Rep. Joe Neguse re-elected to Congress for second term |

Rep. Joe Neguse re-elected to Congress for second term

Colorado Rep. Joe Neguse discusses the Colorado Outdoor Recreation and Economy Act at the Coon Hill Trailhead on the west side of the Eisenhower Tunnel in Summit County on Sept. 4.
Photo by Liz Copan / Studio Copan

Rep. Joe Neguse has won his re-election bid for the U.S. House of Representatives in Colorado’s 2nd Congressional District, the Associated Press reports.

Neguse took on Charlie Winn, a Boulder Republican. Colorado’s 2nd Congressional District includes Boulder County and parts of Eagle and Summit counties.

Neguse took over the seat from Governor Jared Polis, who held it from 2009 to 2018.

Celebrating his re-election on Tuesday, Neguse told the Vail Daily his freshman term in the U.S. House of Representatives was busy, but impactful.

“We had no shortage of challenges,” he said. “It was a trying time for our country and our community … culminating with the coronavirus pandemic and now the brutal wildfire season.”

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‘Follow the science’

Neguse said discussions with residents in the 2nd Congressional District will need to continue in the months to come, as some of the largest wildfires in recorded history continue to burn in Colorado.

When it comes to tackling wildfire mitigation, “We have to be prepared to follow the science, wherever that leads,” Neguse said. “Sometimes that leads to more uncomfortable conversations — I’m all about making progress where we can.”

Neguse, who is 36 and the youngest member of Colorado’s Congressional District, said when he arrived in Congress, he put his “foot on the gas.”

He introduced 38 bills in the 116th Congress — the most of any freshman member, and served as a vice-chair of the Congressional Progressive Caucus, and the vice-chair of the Medicare-for-All Caucus.

Neguse was also elected by his peers to be the Freshman Co-Representative to Leadership and earlier this year, he earned the national Town Hall Project’s “Spirit of Service” award for holding more town halls than any other freshman of Congress in the first quarter of the 116th Congress.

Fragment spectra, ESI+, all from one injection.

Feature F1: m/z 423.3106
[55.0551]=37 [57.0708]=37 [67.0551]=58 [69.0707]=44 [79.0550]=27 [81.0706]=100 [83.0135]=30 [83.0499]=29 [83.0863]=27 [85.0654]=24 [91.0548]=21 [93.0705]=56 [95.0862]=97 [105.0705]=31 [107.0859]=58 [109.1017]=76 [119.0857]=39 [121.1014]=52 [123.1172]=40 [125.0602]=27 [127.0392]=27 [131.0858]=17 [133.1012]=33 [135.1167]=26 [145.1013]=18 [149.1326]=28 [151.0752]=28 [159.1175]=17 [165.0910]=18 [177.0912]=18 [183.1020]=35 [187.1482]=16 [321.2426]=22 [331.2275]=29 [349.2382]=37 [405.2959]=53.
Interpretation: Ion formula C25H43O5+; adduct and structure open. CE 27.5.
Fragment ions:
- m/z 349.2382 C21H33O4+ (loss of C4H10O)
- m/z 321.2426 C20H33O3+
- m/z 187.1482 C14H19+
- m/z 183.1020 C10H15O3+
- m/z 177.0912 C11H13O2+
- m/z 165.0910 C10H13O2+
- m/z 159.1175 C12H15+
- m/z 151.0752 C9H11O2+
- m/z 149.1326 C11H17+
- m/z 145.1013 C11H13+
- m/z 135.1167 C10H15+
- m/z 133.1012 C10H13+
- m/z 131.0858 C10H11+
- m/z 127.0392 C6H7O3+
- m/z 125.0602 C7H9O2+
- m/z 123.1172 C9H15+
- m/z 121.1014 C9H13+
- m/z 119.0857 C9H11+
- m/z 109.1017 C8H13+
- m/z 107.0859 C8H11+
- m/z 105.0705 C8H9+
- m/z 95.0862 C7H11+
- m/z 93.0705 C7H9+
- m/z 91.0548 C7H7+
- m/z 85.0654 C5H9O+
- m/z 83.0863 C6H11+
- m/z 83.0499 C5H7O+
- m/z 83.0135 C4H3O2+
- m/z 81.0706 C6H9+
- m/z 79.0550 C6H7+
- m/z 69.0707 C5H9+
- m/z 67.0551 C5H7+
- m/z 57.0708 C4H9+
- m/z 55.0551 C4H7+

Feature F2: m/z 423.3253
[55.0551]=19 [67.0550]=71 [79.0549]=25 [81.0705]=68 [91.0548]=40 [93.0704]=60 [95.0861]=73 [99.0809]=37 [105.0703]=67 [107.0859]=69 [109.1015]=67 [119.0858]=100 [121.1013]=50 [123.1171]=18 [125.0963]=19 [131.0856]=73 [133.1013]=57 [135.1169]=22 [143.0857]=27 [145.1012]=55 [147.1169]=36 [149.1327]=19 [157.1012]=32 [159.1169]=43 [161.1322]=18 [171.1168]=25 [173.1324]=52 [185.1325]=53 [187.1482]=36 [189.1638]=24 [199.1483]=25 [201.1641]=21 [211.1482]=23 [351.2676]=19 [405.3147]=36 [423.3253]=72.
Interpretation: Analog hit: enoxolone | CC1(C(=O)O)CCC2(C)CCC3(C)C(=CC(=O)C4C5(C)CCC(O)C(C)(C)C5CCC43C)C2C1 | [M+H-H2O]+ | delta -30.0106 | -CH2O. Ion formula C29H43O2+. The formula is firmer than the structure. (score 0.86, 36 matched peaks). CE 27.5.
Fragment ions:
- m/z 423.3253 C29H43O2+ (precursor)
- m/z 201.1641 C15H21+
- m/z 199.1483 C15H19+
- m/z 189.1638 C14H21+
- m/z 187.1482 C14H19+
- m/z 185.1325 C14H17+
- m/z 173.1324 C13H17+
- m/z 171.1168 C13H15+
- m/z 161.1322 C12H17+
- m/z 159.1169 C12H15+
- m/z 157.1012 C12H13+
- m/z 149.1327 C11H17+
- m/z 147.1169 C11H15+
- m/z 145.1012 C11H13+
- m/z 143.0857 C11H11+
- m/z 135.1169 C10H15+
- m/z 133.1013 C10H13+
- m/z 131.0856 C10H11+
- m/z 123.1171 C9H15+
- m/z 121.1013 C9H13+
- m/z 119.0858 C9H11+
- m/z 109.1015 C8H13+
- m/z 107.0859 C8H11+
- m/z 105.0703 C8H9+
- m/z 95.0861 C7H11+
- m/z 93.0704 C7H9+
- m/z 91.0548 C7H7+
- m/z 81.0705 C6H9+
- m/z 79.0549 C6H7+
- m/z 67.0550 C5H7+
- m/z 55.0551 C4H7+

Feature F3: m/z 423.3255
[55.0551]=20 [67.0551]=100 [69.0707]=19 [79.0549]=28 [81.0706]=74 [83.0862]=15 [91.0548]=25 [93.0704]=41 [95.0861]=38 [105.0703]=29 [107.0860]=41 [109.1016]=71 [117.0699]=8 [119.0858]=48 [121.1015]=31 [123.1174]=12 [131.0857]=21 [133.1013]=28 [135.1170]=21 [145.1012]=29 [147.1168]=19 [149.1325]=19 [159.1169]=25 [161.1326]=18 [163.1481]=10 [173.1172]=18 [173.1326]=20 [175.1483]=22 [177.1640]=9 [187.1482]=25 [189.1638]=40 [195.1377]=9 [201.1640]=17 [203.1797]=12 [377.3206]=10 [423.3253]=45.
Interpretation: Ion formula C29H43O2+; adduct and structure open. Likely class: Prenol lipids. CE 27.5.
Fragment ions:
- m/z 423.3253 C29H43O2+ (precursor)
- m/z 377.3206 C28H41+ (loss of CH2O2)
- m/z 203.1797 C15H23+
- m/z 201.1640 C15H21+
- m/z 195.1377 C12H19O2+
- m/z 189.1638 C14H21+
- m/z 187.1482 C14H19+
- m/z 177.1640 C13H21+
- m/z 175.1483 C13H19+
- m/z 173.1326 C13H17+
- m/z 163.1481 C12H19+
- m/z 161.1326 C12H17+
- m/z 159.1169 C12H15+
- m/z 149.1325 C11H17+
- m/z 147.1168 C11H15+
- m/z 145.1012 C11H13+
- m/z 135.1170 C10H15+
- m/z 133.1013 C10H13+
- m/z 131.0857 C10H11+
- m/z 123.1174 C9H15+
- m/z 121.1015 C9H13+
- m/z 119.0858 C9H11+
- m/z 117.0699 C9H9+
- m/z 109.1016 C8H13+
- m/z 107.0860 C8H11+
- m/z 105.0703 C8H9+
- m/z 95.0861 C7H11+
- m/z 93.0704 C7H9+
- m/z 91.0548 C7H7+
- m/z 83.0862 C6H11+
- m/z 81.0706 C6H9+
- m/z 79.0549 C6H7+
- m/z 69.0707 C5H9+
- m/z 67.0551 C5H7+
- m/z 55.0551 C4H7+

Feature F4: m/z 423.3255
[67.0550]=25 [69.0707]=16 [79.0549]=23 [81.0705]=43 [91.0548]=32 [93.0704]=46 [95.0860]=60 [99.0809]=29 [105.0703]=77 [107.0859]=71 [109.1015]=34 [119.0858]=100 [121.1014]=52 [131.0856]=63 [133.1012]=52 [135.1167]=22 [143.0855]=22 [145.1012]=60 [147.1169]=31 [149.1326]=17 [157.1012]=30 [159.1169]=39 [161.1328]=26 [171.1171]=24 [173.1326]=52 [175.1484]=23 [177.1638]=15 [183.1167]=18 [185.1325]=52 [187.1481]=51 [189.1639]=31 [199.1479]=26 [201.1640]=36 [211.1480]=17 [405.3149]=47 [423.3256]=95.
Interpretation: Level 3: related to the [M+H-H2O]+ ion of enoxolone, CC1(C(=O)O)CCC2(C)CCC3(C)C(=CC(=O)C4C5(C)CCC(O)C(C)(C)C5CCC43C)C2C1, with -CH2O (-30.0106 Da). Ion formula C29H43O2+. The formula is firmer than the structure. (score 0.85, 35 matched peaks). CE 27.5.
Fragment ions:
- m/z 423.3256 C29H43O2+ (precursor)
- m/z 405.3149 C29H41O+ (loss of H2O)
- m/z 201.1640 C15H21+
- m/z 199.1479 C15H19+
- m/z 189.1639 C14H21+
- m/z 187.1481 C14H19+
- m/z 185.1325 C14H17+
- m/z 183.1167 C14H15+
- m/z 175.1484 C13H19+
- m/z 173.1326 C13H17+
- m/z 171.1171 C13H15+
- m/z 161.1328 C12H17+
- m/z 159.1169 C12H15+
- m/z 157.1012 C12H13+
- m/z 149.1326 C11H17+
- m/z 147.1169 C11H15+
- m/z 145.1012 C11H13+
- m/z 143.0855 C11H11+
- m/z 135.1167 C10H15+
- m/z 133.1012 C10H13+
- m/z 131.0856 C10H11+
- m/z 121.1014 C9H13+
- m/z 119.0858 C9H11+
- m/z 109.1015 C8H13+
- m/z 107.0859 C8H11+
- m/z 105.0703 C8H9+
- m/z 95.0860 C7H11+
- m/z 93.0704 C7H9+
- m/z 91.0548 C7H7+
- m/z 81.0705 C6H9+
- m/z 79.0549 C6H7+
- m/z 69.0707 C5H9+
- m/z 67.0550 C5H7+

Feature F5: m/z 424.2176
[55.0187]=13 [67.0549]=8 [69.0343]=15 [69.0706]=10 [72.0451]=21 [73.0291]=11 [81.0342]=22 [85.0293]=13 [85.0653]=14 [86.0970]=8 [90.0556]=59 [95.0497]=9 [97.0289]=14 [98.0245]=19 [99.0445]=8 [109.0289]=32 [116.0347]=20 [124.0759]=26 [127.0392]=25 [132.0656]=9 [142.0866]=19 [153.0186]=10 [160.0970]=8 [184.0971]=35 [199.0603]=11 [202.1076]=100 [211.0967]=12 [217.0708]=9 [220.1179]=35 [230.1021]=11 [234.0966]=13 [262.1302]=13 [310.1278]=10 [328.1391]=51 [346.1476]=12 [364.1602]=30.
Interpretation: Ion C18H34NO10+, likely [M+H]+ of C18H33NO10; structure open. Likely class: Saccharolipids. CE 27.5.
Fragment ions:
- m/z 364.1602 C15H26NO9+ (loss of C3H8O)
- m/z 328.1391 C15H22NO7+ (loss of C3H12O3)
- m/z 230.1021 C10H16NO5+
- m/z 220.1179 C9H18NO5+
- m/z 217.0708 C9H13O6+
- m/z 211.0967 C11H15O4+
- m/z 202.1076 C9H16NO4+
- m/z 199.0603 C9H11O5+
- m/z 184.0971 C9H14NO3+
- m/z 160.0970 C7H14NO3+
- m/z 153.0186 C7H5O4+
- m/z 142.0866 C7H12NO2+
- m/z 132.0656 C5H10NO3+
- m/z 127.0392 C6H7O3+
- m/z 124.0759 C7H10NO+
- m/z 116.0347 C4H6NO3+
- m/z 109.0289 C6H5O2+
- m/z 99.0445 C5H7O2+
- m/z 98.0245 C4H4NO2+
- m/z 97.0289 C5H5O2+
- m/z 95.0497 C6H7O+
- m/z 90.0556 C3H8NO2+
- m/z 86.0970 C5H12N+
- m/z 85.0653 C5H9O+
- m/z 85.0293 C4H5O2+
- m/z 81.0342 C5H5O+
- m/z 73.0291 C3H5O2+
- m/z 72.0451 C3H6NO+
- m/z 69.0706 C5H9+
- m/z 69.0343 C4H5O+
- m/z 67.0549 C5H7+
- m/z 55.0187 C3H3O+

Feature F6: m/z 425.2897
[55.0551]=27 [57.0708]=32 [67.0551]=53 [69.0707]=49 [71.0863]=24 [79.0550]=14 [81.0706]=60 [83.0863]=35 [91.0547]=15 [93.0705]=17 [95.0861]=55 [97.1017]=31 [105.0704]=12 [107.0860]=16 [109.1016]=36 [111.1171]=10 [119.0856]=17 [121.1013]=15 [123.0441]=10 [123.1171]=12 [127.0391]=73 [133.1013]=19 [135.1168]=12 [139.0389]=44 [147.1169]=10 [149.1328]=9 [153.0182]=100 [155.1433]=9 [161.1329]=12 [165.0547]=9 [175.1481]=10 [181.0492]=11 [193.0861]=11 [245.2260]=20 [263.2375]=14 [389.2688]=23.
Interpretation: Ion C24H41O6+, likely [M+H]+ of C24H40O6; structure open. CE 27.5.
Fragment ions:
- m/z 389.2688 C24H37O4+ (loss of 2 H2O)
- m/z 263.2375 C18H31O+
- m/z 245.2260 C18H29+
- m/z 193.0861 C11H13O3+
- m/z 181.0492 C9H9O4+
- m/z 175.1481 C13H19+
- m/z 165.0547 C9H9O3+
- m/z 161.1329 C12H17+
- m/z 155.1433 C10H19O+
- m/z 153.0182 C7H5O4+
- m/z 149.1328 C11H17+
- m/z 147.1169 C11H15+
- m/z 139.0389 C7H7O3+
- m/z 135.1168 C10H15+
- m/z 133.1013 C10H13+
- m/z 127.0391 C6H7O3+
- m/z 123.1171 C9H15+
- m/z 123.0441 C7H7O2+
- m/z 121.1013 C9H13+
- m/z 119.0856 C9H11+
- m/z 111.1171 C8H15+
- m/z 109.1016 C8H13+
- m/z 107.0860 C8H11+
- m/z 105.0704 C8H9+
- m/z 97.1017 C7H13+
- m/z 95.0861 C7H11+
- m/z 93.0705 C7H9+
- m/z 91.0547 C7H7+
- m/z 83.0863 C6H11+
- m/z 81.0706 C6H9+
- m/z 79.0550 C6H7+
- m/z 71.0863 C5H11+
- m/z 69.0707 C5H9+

“It was a very, very, very busy two years,” he said. “And I think the next two years will be just as busy.”

Neguse described the last two years as the honor of his life.

“I look forward to continuing our work together to lower healthcare costs, combat climate change and recover from the terrible wildfires our community has experienced, recover from the COVID-19 pandemic and more,” he said. “I am deeply grateful to the people of our district for giving me the opportunity to work on these critical issues, and I pledge to work tirelessly each and every day on their behalf, fighting for the Colorado values we share.”

Family support

In addition to being busy with Congress, Neguse was also busy as the parent of a newborn. His daughter, Natalie, was two months old when he took office.

Neguse said he has benefitted from the support of his wife, Andrea, and his family.

Neguse’s parents fled Eritrea, a war-torn country in East-Africa, nearly 40 years ago, settling in Colorado, where Neguse and his sister were raised.

Neguse worked as an attorney and a civil leader before becoming Colorado’s first African-American Congressperson, and the only person of color in the state’s Federal delegation.

“I said from Day 1 that if I were given the opportunity to represent our community in Congress, that I would not take that for granted, and I would work hard every single day to serve our community,” he said. “We are going to keep our foot on the gas.”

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